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      Tuberculosis in adolescents and young patients in high prevalence region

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          The study aims to determine what forms of tuberculosis (TB) are the most common in high prevalence region, establishes the drug sensitivity of Mycobacterium tuberculosis in the region, and reveals the key risk factors of the disease as well as assesses the health status of adolescents with tuberculosis. For 10 years, regional anti-tuberculosis hospital in Smolensk has been collecting data from all TB patients aged 14–34 years. Diagnosis of tuberculosis was based on specific radiological data and detection of M. tuberculosis in sputum or bronchial lavage fluid. In total, the study involved 129 TB cases in adolescents aged 14–17 and 420 TB cases in young people. Sixty-five adolescents had close family or periodic contact with TB patients (50.6%), but only eight out of 65 (12%) had received complete course of chemistry prevention. Sixty-two adolescents had social risk factors (48%). Those patients significantly more often had extended pulmonary TB (28.3% versus 16.7%), complicated (36.7% versus 16.9%), and destructive (41.7% versus 26.2%) cases. Eighty out of the 129 (62%) had one or more concomitant diseases; they had significantly higher rate of extended and complicated TB cases. Two hundred and fourteen out of the 420 young patients had drug resistance of M. tuberculosis. Resistant TB cases significantly more often developed in unemployed (83.2% versus 71.8%), heavy drinkers and smokers (59.3% versus 43.7%), and in ex-prisoners (26.6% versus 15%). In conclusion, a comprehensive approach to examination and treatment of adolescents with TB should be performed. History and clinical data can be beneficially used to predict of drug resistance before results of cultural investigation.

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          Most cited references 12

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          Worldwide incidence of multidrug-resistant tuberculosis.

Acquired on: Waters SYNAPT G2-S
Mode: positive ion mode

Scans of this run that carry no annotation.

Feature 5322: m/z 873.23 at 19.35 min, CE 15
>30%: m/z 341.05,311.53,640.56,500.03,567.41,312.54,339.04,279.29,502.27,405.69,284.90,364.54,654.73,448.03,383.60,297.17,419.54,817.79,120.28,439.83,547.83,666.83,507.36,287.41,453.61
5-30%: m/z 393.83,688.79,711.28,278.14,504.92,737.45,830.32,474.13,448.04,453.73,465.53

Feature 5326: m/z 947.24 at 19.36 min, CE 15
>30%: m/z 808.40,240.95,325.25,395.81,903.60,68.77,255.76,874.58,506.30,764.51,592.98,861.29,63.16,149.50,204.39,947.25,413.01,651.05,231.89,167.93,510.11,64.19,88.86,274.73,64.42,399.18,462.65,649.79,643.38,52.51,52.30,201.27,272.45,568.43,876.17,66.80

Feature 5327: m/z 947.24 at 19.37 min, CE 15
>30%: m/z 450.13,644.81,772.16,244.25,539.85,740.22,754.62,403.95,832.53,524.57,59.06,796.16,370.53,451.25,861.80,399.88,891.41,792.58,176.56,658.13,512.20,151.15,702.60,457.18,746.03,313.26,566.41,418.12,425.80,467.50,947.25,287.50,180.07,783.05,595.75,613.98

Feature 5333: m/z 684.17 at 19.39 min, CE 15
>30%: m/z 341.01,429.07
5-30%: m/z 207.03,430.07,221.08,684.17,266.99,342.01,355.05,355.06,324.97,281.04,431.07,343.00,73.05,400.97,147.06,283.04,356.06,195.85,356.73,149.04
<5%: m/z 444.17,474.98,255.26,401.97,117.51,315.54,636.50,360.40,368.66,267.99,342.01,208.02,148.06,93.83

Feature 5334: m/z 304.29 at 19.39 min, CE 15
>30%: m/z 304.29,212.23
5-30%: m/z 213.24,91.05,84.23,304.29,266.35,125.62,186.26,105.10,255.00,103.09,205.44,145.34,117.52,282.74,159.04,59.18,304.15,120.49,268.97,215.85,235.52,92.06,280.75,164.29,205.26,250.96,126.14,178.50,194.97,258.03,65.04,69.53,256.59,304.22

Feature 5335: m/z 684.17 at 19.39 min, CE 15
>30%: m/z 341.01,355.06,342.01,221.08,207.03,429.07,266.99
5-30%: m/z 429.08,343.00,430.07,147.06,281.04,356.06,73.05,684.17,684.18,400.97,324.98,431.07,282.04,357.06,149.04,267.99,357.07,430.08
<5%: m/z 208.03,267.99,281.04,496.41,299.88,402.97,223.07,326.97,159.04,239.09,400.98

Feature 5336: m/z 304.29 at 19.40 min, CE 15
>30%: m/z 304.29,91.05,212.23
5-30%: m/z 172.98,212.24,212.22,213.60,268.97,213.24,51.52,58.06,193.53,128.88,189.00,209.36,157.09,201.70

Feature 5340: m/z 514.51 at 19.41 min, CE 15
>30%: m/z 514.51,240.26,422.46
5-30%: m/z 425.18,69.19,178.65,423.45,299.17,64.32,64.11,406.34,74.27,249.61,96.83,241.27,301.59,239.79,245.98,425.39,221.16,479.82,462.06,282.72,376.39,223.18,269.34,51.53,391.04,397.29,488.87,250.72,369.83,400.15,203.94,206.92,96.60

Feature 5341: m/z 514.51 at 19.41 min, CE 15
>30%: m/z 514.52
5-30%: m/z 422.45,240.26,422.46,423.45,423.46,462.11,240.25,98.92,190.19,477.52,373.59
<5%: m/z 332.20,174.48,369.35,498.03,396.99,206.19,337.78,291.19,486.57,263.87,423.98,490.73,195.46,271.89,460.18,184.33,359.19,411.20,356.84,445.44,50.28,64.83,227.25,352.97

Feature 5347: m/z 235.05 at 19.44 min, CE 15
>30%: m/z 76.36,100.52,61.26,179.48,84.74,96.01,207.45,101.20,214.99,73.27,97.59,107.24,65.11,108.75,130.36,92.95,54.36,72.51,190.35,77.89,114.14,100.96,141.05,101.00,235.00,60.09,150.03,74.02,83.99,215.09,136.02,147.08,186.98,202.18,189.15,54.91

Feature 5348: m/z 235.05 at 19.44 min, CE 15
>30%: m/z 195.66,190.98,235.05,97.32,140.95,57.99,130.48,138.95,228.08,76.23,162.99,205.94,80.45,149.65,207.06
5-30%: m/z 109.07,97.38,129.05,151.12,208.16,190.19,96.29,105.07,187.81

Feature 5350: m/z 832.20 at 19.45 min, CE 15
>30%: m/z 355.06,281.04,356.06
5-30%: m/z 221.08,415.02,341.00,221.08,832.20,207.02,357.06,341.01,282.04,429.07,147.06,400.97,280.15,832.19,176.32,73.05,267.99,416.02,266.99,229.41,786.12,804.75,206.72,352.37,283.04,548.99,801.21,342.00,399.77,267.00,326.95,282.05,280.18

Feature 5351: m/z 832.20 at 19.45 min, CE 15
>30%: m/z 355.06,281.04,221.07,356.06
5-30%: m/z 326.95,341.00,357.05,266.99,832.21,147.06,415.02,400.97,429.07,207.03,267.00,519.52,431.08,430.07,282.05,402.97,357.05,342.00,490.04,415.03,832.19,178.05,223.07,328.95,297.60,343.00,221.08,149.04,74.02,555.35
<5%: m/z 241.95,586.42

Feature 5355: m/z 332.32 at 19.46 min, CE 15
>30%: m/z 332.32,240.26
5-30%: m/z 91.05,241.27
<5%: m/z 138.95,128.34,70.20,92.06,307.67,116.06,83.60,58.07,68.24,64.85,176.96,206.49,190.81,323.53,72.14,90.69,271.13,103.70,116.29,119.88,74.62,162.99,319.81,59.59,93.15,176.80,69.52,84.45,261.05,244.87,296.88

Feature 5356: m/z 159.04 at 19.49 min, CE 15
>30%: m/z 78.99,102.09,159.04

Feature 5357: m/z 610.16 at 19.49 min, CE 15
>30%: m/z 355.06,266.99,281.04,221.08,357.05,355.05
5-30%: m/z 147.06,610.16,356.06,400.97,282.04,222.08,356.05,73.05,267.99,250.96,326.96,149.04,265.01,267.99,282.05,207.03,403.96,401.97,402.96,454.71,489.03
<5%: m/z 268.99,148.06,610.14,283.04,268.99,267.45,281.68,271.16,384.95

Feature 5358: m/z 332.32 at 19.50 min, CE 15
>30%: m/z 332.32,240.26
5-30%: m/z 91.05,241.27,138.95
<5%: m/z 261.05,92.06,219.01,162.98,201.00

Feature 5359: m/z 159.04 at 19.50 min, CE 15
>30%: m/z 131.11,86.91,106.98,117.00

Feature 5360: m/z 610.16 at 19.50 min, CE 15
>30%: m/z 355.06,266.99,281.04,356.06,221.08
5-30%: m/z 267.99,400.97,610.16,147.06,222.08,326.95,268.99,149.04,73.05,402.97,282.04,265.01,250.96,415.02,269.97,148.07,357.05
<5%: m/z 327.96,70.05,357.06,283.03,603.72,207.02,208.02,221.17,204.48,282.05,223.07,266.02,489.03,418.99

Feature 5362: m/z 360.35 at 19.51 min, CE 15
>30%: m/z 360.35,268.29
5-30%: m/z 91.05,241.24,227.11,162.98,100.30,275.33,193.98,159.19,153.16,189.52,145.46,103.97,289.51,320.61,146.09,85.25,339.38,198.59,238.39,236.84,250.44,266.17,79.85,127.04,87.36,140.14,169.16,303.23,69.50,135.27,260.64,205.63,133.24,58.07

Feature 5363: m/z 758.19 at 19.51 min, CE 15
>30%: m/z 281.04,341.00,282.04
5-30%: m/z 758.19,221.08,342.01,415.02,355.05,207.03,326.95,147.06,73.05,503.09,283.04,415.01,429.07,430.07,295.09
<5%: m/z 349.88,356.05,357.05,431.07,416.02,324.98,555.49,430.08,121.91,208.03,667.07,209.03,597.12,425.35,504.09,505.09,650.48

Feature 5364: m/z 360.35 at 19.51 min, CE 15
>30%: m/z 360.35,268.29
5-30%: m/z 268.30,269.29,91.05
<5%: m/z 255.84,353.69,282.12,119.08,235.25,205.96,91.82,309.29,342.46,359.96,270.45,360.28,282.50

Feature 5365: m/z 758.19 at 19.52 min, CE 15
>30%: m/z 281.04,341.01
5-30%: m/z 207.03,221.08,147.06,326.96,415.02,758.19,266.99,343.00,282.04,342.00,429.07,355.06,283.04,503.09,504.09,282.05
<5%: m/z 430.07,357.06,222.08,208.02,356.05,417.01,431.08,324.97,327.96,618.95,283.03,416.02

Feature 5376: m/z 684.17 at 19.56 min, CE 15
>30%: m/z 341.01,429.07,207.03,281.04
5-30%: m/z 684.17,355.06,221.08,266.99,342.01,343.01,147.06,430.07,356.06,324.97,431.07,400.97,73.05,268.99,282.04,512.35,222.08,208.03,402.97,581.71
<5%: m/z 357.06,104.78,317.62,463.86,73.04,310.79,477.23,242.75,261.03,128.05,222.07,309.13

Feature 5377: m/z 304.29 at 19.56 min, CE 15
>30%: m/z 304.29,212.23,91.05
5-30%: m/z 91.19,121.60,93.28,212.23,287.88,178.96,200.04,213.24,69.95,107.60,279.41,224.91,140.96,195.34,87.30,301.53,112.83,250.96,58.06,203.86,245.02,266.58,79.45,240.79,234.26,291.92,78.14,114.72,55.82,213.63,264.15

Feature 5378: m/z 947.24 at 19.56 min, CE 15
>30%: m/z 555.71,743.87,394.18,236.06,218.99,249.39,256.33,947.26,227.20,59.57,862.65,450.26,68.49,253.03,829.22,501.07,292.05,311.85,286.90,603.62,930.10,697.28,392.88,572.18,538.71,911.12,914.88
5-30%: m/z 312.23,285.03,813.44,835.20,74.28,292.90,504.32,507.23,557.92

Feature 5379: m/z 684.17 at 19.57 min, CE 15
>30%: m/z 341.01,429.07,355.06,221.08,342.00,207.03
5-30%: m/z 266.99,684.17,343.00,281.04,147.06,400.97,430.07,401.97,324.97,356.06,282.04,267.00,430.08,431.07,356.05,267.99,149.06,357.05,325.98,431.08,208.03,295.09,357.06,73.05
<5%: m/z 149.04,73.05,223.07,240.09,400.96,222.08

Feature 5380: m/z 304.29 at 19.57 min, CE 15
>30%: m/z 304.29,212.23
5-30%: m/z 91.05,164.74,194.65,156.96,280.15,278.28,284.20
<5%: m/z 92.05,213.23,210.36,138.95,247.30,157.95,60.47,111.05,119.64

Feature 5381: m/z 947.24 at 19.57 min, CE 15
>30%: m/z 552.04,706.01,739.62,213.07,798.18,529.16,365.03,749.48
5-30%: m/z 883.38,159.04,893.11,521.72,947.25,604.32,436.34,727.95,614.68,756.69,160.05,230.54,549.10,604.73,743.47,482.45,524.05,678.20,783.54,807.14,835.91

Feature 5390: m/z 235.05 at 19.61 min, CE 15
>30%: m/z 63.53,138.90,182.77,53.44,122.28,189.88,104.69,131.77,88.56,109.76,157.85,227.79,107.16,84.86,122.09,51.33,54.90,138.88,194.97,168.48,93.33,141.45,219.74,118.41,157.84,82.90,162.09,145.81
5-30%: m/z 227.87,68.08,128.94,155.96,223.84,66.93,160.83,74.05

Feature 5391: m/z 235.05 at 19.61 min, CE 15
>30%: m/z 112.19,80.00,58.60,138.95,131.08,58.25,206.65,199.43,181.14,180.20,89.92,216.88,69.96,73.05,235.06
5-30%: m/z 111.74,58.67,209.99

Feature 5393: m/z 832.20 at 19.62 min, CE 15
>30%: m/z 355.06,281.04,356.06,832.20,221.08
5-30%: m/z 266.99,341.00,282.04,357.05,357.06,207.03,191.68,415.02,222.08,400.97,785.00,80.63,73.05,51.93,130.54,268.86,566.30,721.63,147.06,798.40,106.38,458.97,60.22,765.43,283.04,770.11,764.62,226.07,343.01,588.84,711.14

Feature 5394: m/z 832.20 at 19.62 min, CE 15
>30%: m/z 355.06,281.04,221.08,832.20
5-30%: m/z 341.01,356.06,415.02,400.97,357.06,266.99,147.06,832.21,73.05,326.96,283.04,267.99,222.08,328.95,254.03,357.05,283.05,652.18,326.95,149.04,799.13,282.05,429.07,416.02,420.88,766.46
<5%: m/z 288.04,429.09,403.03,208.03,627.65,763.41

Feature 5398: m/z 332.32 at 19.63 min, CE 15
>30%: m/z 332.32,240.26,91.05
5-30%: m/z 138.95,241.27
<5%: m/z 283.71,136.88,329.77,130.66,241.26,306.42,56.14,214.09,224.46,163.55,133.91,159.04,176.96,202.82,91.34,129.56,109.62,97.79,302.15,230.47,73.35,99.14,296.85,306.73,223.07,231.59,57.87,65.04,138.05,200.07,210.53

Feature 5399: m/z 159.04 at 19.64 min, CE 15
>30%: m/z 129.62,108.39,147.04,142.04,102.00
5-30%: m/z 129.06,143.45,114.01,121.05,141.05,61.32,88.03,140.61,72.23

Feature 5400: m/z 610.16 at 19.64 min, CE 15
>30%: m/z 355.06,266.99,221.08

Planning for tuberculosis (TB) control requires an assessment of the number and distribution of drug-resistant cases. This study used results of resistance surveys from 64 countries, together with data predictive of resistance rates from 72 others, to estimate the number of new multidrug-resistant (MDR) TB cases that occurred in 2000. By these methods, an estimated 273,000 (95% confidence limits, 185,000 and 414,000) new cases of MDR TB occurred worldwide in 2000, 3.2% of all new TB cases. The analysis provides the first comprehensive set of estimates of the MDR TB burden by country and globally.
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            Community-based therapy for children with multidrug-resistant tuberculosis.

            The goals were to describe the management of multidrug-resistant tuberculosis among children, to examine the tolerability of second-line antituberculosis agents among children, and to report the outcomes of children treated for multidrug-resistant tuberculosis in poor urban communities in Lima, Peru, a city with high tuberculosis prevalence. A retrospective analysis of data for 38 children or =5 first- or second-line drugs to which their Mycobacterium tuberculosis strain was presumed to be sensitive. Forty-five percent of the children had malnutrition or anemia at the time of diagnosis, 29% had severe radiographic findings (defined as bilateral or cavitary disease), and 13% had extrapulmonary disease. Forty-five percent of the children were hospitalized initially because of the severity of illness. Adverse events were observed for 42% of the children, but no events required suspension of therapy for >5 days. Ninety-five percent of the children (36 of 38 children) achieved cures or probable cures, 1 child (2.5%) died, and 1 child (2.5%) defaulted from therapy. Multidrug-resistant tuberculosis disease among children can be treated successfully in resource-poor settings. Treatment is well tolerated by children, and severe adverse events with second-line agents are rare.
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              The global situation of MDR-TB


                Author and article information

                European Journal of Microbiology and Immunology
                Akadémiai Kiadó, co-published with Springer Science+Business Media B.V., Formerly Kluwer Academic Publishers B.V.
                1 December 2012
                : 2
                : 4
                : 297-301
                [ 1 ] Smolensk State Medical Academy, Smolensk, Russia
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